Tuesday, August 30, 2005
Bush Lectures Palestinians on Courage
"It took political courage to make that decision," Bush said of the [Gaza] pullout."And now it's going to take political courage by the Palestinians and ... Abbas to step up, reject violence, reject terrorism and build a democracy."
Bush’s latest lecture to Abbas to engage in an action that would most assuredly lead to civil war comes because of a recent suicide bombing in Israel which wounded two.
Instead of Bush lecturing Palestinians about courage, he should look to them for lessons in courage. It takes courage for every Palestinian man, woman, and child to keep from blowing him/herself up when Bush is compelled to take Abbas to task while they endure the slings and arrows of outrageous functionaries who bleat on cue as did Sean McCormack, State Department spokesperson, regarding the murders the night of August 24 of two resistance fighters and three kids in Tulkarem: “Israel has a right to defend itself.”
It takes courage for Palestinians to endure the occupation of one hundred percent of their historic homeland to which they are indigenous while at the same time demonised in the west as terrorists, as mothers who train their children to be suicide bombers, as people who murder Jews just because they’re Jews, and as anti-Semites.
It takes courage for some Palestinians to find some part in their hearts to feel empathy for the Brooklyn Jewish colonists who were for pure tactical purposes compelled to leave their comfortable houses in illegal colonies in Gaza.
It takes courage for Palestinians in refugee camps to have withstood relentless and brutal Israeli bombings, invasions, and arrests for years on end. In just one of them, Balata, four hundred Palestinians have been gunned down in their own neighborhood since September 2000.
It takes courage for Palestinians to continue to maintain that they are an entity, a cultural entity, a national entity, when the enemy maintains that Palestine was a “land without a people for a people without a land,” and that there is “no such thing as a Palestinian.”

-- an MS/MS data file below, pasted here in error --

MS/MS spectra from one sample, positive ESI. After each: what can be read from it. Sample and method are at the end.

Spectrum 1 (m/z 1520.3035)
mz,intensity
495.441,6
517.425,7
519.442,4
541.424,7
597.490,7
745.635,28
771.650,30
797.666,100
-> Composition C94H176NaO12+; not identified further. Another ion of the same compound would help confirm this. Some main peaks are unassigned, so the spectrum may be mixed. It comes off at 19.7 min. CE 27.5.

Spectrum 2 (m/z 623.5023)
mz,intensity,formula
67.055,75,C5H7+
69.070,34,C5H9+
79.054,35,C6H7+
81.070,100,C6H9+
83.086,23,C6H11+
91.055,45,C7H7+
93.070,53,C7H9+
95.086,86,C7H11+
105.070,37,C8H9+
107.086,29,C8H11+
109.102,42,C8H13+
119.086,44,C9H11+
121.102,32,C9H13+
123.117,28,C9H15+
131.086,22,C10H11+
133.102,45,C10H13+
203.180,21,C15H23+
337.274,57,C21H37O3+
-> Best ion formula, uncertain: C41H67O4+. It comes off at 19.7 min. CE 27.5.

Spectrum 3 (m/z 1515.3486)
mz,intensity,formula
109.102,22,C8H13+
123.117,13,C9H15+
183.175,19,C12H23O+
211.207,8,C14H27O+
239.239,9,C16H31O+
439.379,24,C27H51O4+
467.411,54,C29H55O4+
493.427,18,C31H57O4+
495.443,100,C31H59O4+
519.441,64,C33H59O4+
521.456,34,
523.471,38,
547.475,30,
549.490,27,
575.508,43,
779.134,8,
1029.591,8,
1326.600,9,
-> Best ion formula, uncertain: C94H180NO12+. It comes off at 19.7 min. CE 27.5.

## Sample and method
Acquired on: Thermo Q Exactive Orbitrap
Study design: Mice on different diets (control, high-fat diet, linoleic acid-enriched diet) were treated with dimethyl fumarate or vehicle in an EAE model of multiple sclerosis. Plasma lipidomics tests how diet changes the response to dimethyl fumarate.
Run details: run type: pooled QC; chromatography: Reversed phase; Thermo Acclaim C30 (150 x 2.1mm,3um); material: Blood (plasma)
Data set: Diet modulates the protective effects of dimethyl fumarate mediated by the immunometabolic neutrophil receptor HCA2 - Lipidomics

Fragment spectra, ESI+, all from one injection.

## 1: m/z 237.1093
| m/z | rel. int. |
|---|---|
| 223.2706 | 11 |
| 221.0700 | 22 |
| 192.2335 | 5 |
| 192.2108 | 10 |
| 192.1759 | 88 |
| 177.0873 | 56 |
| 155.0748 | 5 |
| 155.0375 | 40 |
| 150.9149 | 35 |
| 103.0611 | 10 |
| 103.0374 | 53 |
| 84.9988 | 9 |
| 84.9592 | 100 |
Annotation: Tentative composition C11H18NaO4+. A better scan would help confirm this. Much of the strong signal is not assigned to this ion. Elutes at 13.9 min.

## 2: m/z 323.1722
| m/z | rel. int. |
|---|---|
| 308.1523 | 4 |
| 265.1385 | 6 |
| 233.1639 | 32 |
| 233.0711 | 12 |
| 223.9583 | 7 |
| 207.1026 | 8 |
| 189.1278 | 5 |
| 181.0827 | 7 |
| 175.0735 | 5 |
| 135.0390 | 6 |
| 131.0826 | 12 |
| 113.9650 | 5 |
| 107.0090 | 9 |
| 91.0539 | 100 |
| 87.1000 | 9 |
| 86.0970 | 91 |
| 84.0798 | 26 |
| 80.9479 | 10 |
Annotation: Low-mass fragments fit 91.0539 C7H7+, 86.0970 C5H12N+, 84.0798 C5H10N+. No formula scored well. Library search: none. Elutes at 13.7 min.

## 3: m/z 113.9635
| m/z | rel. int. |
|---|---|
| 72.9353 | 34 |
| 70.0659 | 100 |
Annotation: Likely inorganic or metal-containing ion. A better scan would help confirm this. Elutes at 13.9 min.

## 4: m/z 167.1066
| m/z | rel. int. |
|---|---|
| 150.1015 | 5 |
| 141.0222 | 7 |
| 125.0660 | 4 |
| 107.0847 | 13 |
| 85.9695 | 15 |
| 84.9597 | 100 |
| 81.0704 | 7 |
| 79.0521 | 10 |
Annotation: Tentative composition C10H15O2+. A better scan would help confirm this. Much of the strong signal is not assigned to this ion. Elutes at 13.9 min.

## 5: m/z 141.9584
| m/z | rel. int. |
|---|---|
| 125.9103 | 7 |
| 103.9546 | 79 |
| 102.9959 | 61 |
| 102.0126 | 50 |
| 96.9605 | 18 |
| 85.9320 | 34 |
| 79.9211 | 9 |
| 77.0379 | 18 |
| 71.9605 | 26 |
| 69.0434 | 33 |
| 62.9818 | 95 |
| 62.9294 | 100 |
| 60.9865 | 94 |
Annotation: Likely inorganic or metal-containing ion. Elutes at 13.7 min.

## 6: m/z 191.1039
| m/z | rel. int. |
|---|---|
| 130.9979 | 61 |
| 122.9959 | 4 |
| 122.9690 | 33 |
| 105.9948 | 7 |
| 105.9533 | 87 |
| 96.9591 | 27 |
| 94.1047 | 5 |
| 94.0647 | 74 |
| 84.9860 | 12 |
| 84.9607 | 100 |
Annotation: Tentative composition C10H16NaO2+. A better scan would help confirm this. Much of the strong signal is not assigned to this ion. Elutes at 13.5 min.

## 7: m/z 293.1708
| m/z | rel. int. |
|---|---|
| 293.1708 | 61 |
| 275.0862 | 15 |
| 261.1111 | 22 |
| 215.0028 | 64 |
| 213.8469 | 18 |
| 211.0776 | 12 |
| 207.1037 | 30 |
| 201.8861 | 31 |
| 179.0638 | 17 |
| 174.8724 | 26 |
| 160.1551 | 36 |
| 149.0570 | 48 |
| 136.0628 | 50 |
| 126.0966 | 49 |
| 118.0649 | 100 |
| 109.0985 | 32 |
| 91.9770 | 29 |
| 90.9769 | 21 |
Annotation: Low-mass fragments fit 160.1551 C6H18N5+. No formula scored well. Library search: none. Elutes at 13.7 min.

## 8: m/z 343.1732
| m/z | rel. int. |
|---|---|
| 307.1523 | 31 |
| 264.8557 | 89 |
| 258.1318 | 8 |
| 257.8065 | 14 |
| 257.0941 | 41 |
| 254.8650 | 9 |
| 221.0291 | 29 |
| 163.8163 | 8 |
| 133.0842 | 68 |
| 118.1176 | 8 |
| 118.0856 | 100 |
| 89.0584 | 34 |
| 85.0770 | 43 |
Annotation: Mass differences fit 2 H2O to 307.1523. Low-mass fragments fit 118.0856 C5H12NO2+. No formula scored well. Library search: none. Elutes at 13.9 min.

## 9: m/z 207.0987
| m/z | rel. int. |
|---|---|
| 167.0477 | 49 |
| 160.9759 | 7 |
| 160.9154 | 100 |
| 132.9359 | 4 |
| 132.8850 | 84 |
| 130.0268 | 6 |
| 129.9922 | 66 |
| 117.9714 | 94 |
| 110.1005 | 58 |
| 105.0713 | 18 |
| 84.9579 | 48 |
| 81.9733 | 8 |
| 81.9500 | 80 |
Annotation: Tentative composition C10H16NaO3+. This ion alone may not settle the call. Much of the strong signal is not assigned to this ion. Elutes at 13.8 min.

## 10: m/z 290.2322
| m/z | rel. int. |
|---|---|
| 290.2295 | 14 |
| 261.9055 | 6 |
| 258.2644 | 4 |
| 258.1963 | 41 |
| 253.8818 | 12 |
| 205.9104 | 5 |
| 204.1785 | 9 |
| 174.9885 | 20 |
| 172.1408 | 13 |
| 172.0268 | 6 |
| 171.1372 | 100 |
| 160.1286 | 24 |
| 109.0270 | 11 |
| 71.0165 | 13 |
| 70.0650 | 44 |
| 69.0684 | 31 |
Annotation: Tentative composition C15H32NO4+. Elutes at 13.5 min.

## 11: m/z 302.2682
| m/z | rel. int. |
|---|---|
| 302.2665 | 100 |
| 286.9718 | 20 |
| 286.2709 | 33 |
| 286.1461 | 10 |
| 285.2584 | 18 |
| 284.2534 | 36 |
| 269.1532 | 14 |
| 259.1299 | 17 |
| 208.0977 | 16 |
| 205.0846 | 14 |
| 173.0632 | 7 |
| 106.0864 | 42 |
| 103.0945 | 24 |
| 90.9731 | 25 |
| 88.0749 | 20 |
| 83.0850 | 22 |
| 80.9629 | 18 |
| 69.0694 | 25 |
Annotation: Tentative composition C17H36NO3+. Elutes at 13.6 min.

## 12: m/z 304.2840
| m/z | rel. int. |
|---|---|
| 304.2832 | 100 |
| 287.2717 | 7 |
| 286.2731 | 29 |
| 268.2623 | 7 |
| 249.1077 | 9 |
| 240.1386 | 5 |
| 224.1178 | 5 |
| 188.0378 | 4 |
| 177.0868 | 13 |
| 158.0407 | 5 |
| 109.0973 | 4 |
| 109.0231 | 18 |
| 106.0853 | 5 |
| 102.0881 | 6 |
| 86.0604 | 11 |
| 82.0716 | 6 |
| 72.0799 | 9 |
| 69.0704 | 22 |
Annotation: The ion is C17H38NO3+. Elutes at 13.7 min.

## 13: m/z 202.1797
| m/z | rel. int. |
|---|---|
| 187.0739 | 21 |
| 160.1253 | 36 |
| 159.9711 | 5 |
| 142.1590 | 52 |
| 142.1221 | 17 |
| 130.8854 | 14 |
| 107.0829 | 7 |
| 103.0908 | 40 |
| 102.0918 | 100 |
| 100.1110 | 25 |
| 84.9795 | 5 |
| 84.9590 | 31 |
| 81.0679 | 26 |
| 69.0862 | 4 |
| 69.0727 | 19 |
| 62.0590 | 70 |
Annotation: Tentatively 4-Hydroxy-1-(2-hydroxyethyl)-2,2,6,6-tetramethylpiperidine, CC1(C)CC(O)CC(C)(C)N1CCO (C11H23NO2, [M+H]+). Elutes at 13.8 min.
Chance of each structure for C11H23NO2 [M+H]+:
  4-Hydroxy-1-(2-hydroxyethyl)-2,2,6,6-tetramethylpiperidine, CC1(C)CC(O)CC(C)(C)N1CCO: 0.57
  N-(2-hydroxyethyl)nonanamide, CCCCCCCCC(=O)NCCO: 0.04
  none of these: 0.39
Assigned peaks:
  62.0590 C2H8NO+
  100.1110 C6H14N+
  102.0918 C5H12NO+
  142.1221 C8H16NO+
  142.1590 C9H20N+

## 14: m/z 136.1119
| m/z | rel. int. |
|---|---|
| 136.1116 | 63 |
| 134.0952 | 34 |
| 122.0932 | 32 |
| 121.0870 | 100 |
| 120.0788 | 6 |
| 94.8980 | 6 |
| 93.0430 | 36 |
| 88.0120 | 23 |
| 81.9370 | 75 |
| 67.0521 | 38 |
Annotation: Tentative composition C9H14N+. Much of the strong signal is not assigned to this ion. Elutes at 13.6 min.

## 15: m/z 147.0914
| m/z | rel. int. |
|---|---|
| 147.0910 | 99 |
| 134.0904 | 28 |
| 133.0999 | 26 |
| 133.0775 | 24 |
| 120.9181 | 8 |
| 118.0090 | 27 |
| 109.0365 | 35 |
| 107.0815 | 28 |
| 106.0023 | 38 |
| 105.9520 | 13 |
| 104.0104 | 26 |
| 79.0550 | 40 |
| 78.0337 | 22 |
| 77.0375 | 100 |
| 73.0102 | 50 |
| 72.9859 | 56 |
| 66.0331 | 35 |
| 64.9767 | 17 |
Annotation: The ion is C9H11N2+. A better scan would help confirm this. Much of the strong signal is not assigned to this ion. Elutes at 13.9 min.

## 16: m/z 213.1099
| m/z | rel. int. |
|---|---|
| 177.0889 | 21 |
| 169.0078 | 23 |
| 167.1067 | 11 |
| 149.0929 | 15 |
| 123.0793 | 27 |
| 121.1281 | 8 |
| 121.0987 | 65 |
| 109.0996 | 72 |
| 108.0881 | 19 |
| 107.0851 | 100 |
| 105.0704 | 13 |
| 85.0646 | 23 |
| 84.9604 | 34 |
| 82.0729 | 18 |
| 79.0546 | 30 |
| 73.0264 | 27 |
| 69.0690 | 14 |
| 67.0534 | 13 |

It takes courage to insist upon one’s rights in one’s own lands when the a brutal occupation is enforced by the fourth largest military in the world, supported by the superpower of the world, and one hundred percent of its Congress.
It takes courage to write letters to newspapers in a desperate attempt to convey the Palestinian narrative to citizens who are brainwashed by an irresponsible media who finds details of oppression tedious but stories of war criminal colonists newsworthy.
It takes courage to write to Congressmen who one already knows will write back insipid responses that Palestinians must eschew terror and stop the incitement to hatred in its textbooks when it has been disproven that the textbooks incite hatred, as if Palestinians need to read a textbook to have a reason to hate the depravities to which they’re subjected.
It takes courage for Palestinians to see Israeli children’s deaths receive headline or first paragraph coverage in the New York Times 125 percent of the time, whilst their own children’s deaths, which in the first year of the intifadeh were five times greater than Israeli children’s, received a paltry 18 percent.
President Bush, who is obviously not moved by Palestinian courage, might consider a fellow American exemplar of courage, former CIA analyst Kathleen Christison. Christison has embarked on a lonely mission to illuminate Americans, ninety percent of whom she reports think that the Palestinians are occupying Israel. In "Can Palestine Be Put Back Into the Equation," she writes poignantly, "Palestine and Palestinians are terrorized and murdered in darkness. No one helps them, few note their dying." Obviously, the New York Times does not note their dying, nor does President Bush, nor does the US Congress. If President Bush ever speaks of the terrorization that the Palestinians have endured, if President Bush ever speaks of the murders that Palestinians have endured, if President Bush ever speaks of the dispossession that Palestinians have endured, then maybe, he will have the moral authority to give one of his little lectures on courage.